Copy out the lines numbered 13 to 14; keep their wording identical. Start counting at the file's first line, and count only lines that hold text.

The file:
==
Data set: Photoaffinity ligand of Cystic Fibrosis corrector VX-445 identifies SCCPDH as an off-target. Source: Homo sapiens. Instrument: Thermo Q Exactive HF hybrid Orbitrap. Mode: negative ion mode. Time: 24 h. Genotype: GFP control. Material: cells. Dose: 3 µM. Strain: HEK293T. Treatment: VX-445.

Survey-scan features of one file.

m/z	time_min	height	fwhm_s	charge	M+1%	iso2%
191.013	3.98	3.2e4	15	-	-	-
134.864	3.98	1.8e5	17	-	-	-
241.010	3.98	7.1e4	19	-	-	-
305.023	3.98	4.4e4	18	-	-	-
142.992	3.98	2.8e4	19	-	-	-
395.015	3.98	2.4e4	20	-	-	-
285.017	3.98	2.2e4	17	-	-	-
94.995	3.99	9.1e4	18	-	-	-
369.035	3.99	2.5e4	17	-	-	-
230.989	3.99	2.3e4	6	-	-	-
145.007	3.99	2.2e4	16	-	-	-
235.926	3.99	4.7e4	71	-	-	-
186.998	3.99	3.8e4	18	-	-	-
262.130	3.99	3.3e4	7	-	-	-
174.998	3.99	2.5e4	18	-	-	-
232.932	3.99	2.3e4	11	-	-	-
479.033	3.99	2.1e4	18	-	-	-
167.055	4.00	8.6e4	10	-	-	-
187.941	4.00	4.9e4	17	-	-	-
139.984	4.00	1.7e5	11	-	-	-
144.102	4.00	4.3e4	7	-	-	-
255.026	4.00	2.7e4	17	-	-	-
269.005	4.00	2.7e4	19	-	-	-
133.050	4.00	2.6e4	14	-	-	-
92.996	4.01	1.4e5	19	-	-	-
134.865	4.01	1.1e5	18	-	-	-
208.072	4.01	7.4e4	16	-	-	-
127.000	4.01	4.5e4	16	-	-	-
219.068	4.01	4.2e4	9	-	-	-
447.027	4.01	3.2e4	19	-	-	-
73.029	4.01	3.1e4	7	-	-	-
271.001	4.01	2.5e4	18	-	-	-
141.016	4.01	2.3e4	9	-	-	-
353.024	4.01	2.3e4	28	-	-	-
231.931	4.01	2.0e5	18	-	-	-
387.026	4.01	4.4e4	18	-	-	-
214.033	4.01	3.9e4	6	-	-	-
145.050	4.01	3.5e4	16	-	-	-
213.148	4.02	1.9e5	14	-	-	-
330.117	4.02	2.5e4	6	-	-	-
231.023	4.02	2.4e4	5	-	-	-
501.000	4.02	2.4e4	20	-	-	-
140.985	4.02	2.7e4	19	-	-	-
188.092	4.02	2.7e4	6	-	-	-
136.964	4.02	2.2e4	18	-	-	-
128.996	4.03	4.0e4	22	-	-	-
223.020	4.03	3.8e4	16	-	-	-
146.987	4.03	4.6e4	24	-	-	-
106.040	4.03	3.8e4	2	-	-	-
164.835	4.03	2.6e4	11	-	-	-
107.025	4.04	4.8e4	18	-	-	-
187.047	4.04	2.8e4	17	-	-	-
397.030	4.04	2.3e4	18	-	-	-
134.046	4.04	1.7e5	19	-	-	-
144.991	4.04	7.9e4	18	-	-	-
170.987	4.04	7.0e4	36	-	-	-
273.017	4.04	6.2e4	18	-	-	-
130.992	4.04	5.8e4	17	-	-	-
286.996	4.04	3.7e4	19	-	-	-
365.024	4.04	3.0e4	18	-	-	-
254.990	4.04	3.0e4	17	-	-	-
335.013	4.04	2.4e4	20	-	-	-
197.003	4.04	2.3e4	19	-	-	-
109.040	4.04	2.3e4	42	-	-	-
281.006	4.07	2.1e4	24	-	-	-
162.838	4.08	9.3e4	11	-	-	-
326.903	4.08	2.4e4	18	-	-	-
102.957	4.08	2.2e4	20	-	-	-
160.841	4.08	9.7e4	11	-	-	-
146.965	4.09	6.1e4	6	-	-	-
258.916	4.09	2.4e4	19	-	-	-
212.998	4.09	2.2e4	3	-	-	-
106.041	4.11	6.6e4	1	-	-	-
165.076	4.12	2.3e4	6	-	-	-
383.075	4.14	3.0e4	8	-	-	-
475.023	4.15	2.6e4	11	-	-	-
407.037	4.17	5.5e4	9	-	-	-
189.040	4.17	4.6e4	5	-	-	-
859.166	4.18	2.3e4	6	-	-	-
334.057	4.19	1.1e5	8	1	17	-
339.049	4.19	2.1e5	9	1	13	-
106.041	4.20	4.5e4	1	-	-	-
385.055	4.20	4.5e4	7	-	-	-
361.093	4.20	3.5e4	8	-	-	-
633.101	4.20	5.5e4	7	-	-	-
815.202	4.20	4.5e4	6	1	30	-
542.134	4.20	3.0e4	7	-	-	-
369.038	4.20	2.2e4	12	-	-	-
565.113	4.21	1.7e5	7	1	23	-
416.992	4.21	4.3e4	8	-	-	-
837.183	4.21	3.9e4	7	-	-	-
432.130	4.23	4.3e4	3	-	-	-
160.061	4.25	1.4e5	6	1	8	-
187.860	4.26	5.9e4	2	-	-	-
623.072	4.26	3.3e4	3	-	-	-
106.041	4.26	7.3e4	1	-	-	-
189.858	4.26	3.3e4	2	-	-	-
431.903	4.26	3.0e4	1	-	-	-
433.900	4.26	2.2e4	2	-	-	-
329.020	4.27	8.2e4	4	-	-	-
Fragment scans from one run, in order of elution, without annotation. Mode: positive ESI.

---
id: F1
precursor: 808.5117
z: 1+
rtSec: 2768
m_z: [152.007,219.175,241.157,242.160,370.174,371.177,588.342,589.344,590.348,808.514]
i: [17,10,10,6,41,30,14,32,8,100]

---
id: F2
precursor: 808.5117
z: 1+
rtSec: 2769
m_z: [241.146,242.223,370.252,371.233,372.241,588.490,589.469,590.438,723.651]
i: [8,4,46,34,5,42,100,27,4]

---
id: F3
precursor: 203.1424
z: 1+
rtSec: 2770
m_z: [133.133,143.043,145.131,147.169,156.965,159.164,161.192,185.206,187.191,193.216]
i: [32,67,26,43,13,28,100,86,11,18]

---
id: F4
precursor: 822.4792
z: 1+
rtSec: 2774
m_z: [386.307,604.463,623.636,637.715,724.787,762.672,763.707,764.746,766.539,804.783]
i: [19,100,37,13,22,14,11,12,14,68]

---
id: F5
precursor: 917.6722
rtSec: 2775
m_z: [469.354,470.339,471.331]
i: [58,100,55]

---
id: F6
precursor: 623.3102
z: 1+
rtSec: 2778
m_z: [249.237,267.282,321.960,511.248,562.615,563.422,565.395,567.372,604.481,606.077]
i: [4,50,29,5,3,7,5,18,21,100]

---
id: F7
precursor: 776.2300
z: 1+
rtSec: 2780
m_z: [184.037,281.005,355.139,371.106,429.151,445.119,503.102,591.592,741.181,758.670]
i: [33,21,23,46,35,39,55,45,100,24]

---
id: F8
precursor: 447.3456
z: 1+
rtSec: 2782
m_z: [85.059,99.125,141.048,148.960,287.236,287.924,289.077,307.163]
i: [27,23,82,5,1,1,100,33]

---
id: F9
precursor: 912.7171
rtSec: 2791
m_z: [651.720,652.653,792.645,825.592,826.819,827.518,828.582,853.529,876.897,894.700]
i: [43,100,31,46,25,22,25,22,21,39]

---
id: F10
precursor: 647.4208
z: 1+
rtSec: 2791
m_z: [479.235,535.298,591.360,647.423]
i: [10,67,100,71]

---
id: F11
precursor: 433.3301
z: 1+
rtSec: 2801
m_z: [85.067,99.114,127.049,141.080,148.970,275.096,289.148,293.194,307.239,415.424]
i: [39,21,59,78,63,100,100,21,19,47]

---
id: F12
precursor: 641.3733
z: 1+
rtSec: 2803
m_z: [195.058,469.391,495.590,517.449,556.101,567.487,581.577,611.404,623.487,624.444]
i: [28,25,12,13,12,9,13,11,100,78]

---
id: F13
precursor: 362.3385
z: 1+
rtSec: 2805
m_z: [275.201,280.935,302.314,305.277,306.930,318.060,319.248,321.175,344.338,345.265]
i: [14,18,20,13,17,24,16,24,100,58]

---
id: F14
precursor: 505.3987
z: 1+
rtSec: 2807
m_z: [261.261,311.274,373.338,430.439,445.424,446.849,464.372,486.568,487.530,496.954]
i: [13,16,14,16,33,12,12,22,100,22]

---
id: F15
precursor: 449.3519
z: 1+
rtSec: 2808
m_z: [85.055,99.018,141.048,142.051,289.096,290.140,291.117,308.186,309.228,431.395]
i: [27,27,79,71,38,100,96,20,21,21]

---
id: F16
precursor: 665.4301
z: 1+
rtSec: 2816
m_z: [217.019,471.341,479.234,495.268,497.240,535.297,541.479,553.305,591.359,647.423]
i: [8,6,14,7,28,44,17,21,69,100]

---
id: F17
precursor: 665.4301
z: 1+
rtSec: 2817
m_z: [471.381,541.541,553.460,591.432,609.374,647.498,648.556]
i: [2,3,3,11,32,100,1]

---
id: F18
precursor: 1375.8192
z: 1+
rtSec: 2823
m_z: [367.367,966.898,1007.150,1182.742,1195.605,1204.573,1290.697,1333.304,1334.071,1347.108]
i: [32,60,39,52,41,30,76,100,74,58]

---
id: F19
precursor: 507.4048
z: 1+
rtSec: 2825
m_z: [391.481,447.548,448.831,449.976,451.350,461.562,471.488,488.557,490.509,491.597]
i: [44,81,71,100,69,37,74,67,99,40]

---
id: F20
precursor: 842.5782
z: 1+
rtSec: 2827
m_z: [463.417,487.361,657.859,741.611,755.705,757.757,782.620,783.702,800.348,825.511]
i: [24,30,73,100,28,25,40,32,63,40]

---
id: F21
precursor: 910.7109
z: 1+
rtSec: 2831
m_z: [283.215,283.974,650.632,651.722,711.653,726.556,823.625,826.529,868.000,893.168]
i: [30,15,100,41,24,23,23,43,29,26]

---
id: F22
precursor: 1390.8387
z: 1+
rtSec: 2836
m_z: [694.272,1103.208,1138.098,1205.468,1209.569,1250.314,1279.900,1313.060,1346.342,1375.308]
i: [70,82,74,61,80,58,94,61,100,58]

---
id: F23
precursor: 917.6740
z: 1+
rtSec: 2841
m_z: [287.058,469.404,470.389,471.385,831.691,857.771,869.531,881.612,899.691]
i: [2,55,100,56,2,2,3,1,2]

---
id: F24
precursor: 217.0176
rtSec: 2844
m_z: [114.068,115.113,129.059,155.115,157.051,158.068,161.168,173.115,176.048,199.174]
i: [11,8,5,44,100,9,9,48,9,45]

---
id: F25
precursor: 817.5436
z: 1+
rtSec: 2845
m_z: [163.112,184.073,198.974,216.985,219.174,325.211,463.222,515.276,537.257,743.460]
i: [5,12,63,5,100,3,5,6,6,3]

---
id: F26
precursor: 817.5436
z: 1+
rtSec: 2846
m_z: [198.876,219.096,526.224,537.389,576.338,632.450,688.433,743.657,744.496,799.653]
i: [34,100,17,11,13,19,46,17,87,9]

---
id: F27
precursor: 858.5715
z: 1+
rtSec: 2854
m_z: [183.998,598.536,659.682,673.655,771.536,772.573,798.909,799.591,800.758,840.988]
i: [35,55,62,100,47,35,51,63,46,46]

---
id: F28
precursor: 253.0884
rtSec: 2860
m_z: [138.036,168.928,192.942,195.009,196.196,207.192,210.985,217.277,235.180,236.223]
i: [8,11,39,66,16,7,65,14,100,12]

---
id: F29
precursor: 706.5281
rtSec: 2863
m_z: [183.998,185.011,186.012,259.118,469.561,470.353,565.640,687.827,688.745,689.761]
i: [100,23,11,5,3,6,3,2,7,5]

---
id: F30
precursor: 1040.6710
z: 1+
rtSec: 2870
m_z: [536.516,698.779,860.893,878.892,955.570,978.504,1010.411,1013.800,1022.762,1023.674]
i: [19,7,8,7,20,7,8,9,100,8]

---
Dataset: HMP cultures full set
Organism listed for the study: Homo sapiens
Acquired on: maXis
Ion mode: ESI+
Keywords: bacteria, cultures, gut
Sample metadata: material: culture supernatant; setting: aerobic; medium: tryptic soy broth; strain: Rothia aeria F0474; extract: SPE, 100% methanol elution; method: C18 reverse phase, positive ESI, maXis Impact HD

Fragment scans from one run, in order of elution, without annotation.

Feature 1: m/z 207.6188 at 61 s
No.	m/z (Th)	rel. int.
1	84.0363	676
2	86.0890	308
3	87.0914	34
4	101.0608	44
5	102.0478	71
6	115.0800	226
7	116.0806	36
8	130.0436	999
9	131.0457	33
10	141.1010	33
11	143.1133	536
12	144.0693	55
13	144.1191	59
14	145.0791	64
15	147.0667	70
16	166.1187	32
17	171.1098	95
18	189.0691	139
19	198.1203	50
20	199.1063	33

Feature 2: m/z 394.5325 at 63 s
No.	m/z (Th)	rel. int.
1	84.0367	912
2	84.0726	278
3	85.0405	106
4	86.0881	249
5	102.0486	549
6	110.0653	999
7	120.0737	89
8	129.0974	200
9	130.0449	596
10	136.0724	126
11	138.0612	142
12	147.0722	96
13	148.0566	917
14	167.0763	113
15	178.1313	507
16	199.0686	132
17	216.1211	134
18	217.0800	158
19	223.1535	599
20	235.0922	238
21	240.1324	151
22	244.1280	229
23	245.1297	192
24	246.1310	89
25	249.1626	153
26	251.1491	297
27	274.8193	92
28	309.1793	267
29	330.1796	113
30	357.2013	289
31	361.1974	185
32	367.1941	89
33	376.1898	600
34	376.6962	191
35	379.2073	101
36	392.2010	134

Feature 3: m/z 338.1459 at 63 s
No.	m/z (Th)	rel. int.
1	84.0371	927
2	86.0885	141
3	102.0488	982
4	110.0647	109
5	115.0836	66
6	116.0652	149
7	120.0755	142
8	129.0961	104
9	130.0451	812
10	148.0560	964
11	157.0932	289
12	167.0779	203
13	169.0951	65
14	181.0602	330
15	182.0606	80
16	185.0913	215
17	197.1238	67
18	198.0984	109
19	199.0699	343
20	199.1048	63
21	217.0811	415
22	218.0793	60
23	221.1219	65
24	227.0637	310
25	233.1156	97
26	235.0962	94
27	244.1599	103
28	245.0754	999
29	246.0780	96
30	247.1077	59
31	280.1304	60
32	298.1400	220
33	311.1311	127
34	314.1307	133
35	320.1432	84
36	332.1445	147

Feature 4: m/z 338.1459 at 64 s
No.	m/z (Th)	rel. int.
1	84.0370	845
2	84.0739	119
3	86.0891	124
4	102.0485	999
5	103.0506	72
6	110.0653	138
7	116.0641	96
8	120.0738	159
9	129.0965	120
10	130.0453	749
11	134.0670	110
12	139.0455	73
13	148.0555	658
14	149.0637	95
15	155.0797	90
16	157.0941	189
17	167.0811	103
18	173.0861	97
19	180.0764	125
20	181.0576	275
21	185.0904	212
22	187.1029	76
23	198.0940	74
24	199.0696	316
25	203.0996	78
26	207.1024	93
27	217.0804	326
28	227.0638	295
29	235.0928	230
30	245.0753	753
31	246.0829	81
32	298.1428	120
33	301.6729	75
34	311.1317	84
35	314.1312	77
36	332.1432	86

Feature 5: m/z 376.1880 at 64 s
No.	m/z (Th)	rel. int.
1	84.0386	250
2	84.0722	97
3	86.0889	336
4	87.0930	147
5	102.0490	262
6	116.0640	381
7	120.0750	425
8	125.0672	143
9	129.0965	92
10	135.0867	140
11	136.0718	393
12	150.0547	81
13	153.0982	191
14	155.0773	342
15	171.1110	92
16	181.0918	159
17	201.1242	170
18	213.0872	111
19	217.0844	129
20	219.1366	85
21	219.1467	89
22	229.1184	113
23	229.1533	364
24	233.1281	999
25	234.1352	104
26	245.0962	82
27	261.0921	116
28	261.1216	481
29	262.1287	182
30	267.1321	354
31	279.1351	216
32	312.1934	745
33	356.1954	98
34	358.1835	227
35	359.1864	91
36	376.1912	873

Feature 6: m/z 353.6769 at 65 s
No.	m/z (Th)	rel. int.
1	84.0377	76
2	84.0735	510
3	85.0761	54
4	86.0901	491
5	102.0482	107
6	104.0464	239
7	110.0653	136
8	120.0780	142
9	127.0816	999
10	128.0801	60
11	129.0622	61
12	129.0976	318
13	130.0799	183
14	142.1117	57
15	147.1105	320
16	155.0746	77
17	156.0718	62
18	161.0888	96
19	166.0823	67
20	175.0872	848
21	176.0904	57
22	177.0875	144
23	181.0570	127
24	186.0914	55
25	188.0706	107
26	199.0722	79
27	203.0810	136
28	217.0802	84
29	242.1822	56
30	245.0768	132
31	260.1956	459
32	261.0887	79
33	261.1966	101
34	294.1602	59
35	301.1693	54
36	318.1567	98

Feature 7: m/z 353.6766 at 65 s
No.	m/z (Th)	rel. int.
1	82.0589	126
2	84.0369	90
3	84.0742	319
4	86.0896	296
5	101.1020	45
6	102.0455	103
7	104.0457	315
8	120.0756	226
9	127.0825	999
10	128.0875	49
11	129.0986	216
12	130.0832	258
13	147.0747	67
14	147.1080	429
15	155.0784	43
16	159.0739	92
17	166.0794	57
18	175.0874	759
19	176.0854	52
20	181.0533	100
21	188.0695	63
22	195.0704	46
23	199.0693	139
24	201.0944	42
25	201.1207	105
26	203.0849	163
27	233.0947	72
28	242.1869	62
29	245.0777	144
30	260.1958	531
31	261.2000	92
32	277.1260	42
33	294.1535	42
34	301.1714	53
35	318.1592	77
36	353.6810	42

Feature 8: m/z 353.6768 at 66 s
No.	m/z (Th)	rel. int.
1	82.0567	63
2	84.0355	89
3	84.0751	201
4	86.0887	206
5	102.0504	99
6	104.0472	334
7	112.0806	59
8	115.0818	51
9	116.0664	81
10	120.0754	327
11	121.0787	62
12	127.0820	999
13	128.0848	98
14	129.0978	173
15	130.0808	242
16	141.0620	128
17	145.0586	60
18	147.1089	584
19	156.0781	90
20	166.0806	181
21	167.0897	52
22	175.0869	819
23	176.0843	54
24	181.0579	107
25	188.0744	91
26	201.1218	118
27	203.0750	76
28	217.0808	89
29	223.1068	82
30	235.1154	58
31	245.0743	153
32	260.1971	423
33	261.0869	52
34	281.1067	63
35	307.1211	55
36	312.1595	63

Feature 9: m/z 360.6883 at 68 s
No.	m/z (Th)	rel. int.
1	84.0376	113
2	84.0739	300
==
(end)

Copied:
230.989	3.99	2.3e4	6	-	-	-
145.007	3.99	2.2e4	16	-	-	-